While scholars have traditionally evaluated the influence of presidential appeals on approval and policy preferences, we investigate a different site of possible effects: on the public's evaluations of whether the president represents the best interests of the country, embodies national values, and fulfills the essential obligations of his office — that is, whether he is presidential. We construct a novel presidentialism scale, which we show to be meaningfully distinct from other measures of perceptions of the president. Across four experiments conducted during the Trump presidency, we recover consistently positive and substantively large effects. Members of the public randomly encouraged to watch Trump's Inaugural Address were more likely to say that he fulfills the duties, expectations, and norms of his office. Though these effects attenuated in magnitude, they remained discernible in every experiment we conducted. We find no evidence that Trump's addresses changed people's policy views. Our findings point toward new ways of assessing the character and significance of presidential appeals.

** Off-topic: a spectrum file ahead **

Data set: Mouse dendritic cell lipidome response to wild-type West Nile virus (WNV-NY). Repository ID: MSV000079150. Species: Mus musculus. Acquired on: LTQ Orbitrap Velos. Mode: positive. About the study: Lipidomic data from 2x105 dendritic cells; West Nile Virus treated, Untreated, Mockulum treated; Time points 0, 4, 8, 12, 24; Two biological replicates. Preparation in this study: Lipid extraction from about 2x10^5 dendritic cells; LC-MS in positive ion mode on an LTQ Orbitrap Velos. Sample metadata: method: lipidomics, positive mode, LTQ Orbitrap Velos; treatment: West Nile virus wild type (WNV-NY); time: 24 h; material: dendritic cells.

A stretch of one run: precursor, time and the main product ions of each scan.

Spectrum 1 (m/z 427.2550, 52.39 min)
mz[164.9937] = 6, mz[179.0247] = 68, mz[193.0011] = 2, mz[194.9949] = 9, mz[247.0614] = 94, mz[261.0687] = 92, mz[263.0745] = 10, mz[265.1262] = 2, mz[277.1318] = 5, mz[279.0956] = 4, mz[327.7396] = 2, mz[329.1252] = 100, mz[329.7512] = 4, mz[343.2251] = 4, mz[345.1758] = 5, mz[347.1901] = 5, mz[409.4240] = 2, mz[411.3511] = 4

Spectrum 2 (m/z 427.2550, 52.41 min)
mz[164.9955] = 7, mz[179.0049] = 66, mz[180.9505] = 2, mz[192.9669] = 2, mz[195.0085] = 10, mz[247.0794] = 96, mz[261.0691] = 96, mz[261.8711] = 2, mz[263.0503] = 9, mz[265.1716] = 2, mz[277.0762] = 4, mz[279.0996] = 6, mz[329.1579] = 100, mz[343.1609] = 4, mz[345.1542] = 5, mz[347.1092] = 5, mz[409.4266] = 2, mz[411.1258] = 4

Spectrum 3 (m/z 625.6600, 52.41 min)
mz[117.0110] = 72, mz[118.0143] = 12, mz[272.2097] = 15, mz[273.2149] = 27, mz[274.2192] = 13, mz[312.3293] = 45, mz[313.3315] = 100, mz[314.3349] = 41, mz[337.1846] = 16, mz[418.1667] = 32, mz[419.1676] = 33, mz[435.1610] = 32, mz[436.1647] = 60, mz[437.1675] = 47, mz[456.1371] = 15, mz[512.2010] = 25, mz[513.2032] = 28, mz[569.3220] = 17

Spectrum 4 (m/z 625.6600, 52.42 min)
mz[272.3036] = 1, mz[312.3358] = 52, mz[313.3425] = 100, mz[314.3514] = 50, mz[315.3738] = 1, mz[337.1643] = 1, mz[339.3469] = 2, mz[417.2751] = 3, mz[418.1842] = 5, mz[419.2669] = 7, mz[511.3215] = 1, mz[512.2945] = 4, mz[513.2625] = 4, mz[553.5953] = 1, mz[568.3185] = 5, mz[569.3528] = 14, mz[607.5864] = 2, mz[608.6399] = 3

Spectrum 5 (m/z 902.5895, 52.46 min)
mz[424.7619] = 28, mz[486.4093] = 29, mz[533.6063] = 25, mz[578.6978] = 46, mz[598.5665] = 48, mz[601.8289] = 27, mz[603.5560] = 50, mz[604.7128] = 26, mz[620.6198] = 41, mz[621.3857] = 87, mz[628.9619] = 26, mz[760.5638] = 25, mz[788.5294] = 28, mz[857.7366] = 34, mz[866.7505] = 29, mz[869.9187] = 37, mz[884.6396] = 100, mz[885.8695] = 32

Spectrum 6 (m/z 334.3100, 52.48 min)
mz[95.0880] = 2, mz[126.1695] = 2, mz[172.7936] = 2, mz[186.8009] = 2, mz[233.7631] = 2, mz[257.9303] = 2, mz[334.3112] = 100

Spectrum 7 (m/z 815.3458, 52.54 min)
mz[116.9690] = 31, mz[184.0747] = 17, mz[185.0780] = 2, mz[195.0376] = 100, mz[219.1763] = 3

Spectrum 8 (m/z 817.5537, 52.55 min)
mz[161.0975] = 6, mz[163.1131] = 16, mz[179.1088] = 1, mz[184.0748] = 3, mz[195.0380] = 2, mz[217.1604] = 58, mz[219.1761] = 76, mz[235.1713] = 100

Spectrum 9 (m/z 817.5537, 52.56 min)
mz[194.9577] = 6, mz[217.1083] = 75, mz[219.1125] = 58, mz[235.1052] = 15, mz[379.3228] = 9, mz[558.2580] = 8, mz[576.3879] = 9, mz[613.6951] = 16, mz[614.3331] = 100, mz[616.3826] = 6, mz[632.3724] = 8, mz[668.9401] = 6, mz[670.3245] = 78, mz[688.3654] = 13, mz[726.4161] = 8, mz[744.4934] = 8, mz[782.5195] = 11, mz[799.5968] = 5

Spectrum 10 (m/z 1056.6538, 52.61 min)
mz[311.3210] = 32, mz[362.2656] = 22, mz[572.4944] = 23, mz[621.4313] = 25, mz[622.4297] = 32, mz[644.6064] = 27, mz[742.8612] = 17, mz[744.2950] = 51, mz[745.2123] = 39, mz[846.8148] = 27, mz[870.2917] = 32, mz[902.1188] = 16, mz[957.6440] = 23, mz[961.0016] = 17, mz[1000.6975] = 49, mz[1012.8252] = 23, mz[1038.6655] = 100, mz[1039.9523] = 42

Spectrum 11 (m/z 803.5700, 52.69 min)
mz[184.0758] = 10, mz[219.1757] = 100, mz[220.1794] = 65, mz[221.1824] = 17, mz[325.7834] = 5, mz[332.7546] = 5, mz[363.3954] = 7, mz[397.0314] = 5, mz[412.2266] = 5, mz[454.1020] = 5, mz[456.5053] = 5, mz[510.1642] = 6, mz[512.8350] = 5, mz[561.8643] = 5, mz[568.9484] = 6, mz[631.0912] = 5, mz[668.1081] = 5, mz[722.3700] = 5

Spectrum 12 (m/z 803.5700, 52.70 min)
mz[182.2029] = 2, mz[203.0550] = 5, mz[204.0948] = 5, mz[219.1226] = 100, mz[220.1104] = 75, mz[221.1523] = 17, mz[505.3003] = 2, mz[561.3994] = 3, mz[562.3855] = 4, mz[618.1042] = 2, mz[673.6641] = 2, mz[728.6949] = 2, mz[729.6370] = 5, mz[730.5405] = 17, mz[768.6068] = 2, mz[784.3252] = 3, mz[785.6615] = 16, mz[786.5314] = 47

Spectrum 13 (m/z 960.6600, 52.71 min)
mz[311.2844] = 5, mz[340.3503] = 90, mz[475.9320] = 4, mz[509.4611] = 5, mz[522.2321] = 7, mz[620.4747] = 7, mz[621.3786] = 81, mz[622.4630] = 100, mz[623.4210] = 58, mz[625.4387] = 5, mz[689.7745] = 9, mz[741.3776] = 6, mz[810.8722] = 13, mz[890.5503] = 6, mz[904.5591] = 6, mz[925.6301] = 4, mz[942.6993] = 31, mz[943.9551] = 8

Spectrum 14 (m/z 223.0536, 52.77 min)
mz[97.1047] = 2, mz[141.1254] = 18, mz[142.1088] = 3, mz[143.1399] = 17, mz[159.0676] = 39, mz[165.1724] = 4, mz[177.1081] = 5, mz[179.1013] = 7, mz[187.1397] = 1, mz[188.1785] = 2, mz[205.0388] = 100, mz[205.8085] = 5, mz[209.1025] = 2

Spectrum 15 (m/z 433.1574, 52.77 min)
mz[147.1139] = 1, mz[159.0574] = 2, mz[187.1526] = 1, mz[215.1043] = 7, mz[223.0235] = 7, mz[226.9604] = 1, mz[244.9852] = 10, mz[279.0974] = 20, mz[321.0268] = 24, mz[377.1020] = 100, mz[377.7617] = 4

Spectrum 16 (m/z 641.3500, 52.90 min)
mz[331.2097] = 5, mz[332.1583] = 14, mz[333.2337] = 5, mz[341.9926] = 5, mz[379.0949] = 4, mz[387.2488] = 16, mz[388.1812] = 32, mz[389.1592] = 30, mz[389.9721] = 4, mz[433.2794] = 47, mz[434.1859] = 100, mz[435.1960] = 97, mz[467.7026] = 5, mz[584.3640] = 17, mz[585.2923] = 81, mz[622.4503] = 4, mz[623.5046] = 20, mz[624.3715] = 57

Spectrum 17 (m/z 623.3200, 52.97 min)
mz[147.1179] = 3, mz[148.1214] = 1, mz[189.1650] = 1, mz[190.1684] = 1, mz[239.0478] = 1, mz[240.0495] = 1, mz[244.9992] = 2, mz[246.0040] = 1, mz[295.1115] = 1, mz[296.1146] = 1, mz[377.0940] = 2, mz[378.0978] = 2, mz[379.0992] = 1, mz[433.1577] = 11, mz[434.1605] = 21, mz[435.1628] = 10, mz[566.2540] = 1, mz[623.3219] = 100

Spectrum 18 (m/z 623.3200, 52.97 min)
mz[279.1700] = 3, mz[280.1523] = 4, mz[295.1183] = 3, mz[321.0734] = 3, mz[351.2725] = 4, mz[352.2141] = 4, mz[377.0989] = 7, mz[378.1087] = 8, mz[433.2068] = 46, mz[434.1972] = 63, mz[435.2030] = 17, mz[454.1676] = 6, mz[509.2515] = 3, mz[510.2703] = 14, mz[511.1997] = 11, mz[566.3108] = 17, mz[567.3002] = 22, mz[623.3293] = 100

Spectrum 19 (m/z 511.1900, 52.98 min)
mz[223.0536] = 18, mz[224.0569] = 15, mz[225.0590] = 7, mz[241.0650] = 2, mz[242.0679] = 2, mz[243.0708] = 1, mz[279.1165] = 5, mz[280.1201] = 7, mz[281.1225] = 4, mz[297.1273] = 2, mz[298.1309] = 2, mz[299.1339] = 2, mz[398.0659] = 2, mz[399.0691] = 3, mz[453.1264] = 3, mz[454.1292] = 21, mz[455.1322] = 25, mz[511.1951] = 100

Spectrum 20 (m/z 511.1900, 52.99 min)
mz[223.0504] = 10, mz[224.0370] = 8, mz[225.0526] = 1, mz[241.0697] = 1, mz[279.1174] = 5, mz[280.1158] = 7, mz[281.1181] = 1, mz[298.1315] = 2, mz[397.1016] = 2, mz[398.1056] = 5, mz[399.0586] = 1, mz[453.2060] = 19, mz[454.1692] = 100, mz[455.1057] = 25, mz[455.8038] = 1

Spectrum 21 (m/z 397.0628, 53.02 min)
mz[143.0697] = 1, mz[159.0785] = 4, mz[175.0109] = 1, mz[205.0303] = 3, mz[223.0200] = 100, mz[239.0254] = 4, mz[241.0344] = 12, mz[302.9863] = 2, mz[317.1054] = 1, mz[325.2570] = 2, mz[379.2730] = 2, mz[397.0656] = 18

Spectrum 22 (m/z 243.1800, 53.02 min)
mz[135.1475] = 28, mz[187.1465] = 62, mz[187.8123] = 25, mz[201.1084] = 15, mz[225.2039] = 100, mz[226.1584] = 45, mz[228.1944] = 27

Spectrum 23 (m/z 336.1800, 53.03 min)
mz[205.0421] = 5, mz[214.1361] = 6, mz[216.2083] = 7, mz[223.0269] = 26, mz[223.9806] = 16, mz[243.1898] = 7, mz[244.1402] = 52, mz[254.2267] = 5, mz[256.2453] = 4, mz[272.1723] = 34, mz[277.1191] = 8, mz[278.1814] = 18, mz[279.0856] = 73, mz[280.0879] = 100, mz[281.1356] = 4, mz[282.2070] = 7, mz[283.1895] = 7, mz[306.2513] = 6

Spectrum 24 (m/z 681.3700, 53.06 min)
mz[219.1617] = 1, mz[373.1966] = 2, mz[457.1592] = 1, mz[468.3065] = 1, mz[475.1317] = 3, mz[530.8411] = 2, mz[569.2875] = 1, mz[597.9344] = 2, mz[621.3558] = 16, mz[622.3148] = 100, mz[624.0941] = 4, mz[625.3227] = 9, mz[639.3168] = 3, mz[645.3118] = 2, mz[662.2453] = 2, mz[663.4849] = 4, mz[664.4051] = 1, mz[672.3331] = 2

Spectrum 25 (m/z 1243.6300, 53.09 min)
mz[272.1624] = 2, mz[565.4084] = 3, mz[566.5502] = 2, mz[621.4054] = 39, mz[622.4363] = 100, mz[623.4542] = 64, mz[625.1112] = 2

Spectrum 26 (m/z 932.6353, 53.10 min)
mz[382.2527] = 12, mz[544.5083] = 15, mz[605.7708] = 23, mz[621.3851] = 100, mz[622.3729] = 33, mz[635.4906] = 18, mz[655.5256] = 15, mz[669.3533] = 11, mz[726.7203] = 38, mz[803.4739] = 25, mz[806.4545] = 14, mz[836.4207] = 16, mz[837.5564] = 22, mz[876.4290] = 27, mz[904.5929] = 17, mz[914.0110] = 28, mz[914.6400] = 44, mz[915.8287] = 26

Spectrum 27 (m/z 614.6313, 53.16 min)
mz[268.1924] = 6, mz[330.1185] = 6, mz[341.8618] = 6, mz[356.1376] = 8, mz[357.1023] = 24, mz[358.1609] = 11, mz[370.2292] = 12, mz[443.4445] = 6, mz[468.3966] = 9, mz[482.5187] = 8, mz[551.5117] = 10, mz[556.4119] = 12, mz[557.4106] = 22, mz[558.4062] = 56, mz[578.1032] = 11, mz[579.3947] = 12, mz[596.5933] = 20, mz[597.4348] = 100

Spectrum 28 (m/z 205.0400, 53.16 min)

Journal of Political Institutions and Political Economy, Volume 1, Issue 1 Special issue - The Political Economy of Executive Politics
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